● Modify poses. You may feel pressured to keep up with your ultra-flexible neighbor, but yoga class is not a competition. Don’t be afraid to modify challenging poses as needed, especially if they set off your chronic back pain. You may want to let your teacher know before a class of your physical limitation so he or she can help you modify poses appropriately.

How to Find a Certified Yoga Instructor

Finding the right yoga instructor with the proper training is critical to keeping your yoga practice safe and beneficial for back pain. 

An improperly trained yoga instructor may not know how to modify poses or use props properly or have experience working with individuals who have chronic back pain. As such, it’s vital to take a yoga class under an instructor with the right credentials.

The most well-respected certification for yoga teachers is the RYT (Registered Yoga Teacher). Yoga teachers will have either an RYT-200 or RYT-500 after their name. This indication means they have completed training at a Registered Yoga School (RYS) for either 200 or 500 hours. 

If you have chronic back pain, you may prefer to take a yoga class with an instructor who has completed the RYT-500 training rather than the RYT-200. The 500-hour training course goes into greater depth and requires more teaching hours, meaning the teacher may have more experience working with folks who have chronic back pain.

The Three Best Poses for Back Pain

You should always consult a medical professional, such as a doctor or physical therapist, before beginning a yoga program. However, once you are ready to start, you may be wondering what the best poses are for chronic back pain. If you are looking to establish a regular yoga practice with chronic back pain, make sure to include these three fundamental poses in your routine.

  • Cat-Cow Pose

The Cat and Cow poses are classic yoga moves used to warm up the joints before practice and alleviate back pain. These poses have been paired together because they are performed seamlessly, flowing back and forth between the two at your own pace.

To perform Cat-Cow, start in a tabletop position on your hands and knees. (If you have knee problems, fold your yoga mat or use a cushion for additional support.) As you inhale, lift your bottom and shoulders, arching your back upward. Take your gaze upward and slightly behind you. This pose is Cow pose.

On your exhale, push through the tabletop position and drop your bottom and shoulders, rounding your back. Your back should form an upside-down C-shape. This pose is Cat pose. 

Pairing your breath with the movements, flow back and forth between these poses for 5-10 breaths.

  • Seated Twist 

The Seated Twist pose, also known as “Half Lord of the Fishes” in Sanskrit, gently stretches and lengthens the spine through twisting. It can help alleviate low back pain and improve your seated and standing posture.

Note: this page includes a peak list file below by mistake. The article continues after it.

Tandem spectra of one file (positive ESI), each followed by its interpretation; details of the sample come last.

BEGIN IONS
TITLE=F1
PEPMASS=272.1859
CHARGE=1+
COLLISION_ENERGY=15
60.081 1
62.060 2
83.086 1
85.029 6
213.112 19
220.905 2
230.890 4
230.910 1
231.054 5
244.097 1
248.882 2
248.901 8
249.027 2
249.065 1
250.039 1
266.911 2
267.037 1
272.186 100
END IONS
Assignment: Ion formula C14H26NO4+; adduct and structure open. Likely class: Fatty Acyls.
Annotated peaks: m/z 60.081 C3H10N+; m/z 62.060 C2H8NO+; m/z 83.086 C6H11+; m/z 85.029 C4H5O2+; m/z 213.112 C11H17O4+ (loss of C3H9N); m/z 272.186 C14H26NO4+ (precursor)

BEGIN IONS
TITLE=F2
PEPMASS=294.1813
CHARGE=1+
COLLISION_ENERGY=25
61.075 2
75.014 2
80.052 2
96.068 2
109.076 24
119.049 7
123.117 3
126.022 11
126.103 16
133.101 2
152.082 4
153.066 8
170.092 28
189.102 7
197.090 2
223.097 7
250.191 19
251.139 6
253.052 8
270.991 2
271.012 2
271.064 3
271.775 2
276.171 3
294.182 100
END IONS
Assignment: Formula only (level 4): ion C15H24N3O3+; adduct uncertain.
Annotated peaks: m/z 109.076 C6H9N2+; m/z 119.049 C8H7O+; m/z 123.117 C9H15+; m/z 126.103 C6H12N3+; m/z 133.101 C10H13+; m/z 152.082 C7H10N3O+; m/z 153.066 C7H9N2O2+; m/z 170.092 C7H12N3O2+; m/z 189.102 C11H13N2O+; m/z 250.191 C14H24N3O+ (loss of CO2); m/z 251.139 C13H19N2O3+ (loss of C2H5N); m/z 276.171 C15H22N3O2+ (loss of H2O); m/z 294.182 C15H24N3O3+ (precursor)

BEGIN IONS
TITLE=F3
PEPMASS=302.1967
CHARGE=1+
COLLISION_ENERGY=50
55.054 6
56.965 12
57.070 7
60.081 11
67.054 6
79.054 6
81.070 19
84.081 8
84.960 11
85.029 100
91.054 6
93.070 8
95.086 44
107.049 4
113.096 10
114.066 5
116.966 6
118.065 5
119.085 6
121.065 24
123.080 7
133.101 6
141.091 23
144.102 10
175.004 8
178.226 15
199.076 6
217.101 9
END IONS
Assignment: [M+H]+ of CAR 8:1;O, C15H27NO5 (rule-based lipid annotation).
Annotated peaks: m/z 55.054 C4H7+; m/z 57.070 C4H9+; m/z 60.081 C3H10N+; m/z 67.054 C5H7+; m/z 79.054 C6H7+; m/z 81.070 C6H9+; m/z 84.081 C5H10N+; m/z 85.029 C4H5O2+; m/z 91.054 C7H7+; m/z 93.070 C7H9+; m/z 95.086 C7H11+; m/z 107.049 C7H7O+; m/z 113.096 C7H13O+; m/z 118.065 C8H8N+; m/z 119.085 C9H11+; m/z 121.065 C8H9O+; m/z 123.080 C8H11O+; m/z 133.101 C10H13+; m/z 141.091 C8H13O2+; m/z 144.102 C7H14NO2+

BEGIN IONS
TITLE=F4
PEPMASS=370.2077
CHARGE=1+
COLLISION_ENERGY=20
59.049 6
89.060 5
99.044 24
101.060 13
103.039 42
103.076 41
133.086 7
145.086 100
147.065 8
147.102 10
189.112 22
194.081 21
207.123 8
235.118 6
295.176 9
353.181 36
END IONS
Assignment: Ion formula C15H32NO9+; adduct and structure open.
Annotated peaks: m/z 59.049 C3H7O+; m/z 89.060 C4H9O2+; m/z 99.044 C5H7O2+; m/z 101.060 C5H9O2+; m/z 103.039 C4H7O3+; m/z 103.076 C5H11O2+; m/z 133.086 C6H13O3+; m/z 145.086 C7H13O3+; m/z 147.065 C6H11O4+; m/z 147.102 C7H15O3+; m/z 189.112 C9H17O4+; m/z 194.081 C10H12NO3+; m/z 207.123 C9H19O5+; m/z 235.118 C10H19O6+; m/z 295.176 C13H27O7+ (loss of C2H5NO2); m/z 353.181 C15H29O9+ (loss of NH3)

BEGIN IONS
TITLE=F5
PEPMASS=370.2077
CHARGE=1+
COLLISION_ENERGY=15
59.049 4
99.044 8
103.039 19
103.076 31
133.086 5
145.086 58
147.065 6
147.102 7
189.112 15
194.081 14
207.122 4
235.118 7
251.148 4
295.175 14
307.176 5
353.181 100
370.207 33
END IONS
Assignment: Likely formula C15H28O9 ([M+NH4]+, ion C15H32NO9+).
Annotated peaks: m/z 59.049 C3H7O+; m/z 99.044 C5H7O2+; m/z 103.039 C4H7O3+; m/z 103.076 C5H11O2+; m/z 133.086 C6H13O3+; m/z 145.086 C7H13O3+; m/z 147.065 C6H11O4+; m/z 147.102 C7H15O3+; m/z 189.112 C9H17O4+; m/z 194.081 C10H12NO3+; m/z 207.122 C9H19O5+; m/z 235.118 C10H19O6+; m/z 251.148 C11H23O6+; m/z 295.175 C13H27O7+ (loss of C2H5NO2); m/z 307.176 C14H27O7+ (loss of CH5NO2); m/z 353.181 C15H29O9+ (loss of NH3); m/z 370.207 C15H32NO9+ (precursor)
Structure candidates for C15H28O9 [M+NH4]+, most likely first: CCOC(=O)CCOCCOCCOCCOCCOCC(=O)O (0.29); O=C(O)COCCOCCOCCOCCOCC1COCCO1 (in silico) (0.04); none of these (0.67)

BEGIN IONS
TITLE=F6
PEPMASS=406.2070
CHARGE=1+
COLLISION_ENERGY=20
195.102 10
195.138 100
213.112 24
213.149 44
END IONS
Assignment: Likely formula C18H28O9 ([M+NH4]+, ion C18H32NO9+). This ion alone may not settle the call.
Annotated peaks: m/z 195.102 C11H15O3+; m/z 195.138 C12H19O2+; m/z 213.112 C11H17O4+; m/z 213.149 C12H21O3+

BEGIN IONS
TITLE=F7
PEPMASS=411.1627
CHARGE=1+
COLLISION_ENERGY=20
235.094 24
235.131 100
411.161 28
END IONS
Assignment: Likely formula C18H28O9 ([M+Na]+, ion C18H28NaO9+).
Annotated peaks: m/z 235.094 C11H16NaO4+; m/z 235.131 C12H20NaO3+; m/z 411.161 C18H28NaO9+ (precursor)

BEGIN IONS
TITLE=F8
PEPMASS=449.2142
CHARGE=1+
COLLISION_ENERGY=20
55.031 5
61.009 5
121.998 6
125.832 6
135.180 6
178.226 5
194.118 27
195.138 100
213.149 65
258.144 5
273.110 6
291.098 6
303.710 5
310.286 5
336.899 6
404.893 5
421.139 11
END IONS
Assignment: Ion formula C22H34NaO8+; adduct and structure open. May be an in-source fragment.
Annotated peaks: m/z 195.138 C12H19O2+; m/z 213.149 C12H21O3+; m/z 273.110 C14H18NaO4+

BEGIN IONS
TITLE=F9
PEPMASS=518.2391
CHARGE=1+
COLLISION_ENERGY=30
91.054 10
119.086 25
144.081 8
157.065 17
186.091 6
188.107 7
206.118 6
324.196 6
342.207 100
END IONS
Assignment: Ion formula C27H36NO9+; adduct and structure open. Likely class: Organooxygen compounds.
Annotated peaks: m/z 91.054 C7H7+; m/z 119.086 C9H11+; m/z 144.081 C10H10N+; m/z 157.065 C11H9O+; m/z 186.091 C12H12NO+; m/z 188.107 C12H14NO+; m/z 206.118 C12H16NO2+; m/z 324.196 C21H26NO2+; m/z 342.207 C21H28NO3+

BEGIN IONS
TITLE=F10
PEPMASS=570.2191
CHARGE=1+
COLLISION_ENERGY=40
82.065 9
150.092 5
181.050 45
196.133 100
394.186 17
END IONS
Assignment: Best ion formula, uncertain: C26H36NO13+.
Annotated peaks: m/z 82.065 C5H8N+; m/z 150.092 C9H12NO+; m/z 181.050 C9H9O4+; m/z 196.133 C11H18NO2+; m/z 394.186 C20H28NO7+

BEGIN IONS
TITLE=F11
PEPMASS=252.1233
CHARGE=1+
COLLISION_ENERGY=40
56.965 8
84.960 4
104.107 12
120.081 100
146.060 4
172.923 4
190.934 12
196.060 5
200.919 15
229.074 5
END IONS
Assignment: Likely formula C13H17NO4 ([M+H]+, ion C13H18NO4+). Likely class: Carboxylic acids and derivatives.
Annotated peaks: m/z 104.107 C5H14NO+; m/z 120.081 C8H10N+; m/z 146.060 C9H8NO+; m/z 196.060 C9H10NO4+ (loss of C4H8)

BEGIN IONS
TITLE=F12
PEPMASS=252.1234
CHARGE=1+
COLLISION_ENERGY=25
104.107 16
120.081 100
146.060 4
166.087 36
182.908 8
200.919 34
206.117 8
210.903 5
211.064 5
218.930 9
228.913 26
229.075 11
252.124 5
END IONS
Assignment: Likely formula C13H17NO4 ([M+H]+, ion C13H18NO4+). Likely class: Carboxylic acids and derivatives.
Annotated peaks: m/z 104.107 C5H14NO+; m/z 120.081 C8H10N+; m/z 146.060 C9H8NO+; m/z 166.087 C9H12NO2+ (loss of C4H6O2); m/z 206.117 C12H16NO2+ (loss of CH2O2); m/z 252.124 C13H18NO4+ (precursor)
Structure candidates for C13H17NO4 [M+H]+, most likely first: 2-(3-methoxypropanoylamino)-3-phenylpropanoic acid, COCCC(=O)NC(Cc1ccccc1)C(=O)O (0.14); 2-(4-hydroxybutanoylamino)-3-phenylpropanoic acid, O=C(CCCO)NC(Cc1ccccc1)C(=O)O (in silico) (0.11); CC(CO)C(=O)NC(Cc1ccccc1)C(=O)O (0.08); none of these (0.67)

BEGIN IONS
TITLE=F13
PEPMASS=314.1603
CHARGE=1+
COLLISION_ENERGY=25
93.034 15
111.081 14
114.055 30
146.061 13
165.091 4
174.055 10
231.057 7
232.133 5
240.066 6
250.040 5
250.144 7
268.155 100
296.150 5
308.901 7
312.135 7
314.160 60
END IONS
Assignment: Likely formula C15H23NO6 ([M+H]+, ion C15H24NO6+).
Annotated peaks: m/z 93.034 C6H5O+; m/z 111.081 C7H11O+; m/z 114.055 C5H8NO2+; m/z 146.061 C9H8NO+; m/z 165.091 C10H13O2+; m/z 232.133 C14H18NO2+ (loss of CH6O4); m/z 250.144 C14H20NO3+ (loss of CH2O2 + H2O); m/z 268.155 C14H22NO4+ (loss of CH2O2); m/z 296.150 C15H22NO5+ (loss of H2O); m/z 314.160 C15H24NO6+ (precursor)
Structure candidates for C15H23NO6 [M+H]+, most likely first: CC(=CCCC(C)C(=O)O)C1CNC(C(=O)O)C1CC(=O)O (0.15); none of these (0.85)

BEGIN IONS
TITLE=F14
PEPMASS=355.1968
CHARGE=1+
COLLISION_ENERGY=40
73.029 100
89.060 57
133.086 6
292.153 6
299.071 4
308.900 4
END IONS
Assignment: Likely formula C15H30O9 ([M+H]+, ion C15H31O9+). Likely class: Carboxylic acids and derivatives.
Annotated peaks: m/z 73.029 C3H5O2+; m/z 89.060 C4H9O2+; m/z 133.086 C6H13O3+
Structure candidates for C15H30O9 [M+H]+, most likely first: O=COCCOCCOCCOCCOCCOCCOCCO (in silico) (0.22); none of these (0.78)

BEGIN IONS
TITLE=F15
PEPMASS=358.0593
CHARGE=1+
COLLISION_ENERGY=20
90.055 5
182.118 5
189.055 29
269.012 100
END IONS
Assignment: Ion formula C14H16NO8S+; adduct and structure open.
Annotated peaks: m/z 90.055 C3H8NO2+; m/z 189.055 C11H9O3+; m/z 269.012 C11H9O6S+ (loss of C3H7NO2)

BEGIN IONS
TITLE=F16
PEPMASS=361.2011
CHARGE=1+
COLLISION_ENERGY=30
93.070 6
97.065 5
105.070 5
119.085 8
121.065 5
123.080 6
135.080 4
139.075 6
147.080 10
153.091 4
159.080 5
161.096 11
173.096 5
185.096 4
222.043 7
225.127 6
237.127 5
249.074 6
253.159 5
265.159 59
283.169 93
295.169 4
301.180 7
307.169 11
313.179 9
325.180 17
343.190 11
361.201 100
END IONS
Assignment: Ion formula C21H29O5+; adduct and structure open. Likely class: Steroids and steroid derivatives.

Begin by sitting in a cross-legged position. Carefully cross your right ankle over your left knee, placing your right foot on the ground and keeping your left knee bent. 

Using your left hand to steady yourself, inhale as you raise your right arm vertically beside your right ear. As you exhale, gently twist toward the left. 

If you can reach, you can tuck your right elbow into the crease of your right knee. Breathe into this pose for 5-10 breaths and repeat on the opposite side.

  • Extended Puppy Pose

Extended Puppy Pose is a modification of Puppy Pose described as a cross between Downward-Facing Dog and Child’s Pose. Not only does this pose lengthen the spine, offering a gentle upper back and shoulder stretch, but it is also incredibly relaxing for the mind.

Start on your hands and knees in a tabletop position, using additional knee support as necessary. Walk your palms a few inches forward, with your toes curled under. As you exhale, sink your bottom back toward your heels.  

While your arms should remain active in this pose, you can allow your forehead to rest gently on your mat. Press the hands firmly into the ground for a soothing shoulder stretch. Breathe in this pose for 5-10 breaths.

By now, you should have a deeper understanding of how yoga can alleviate chronic back pain and which yoga poses to include in your routine if you suffer from chronic back pain. As always, consult with your doctor before beginning a new exercise regimen — but once you get the okay, don’t be afraid to explore the restorative mind-body practice of yoga!

Disclaimer: The Content is not meant to substitute for professional medical advice, diagnosis, or treatment. Always seek your physician’s advice or other qualified health providers with any questions regarding a medical condition.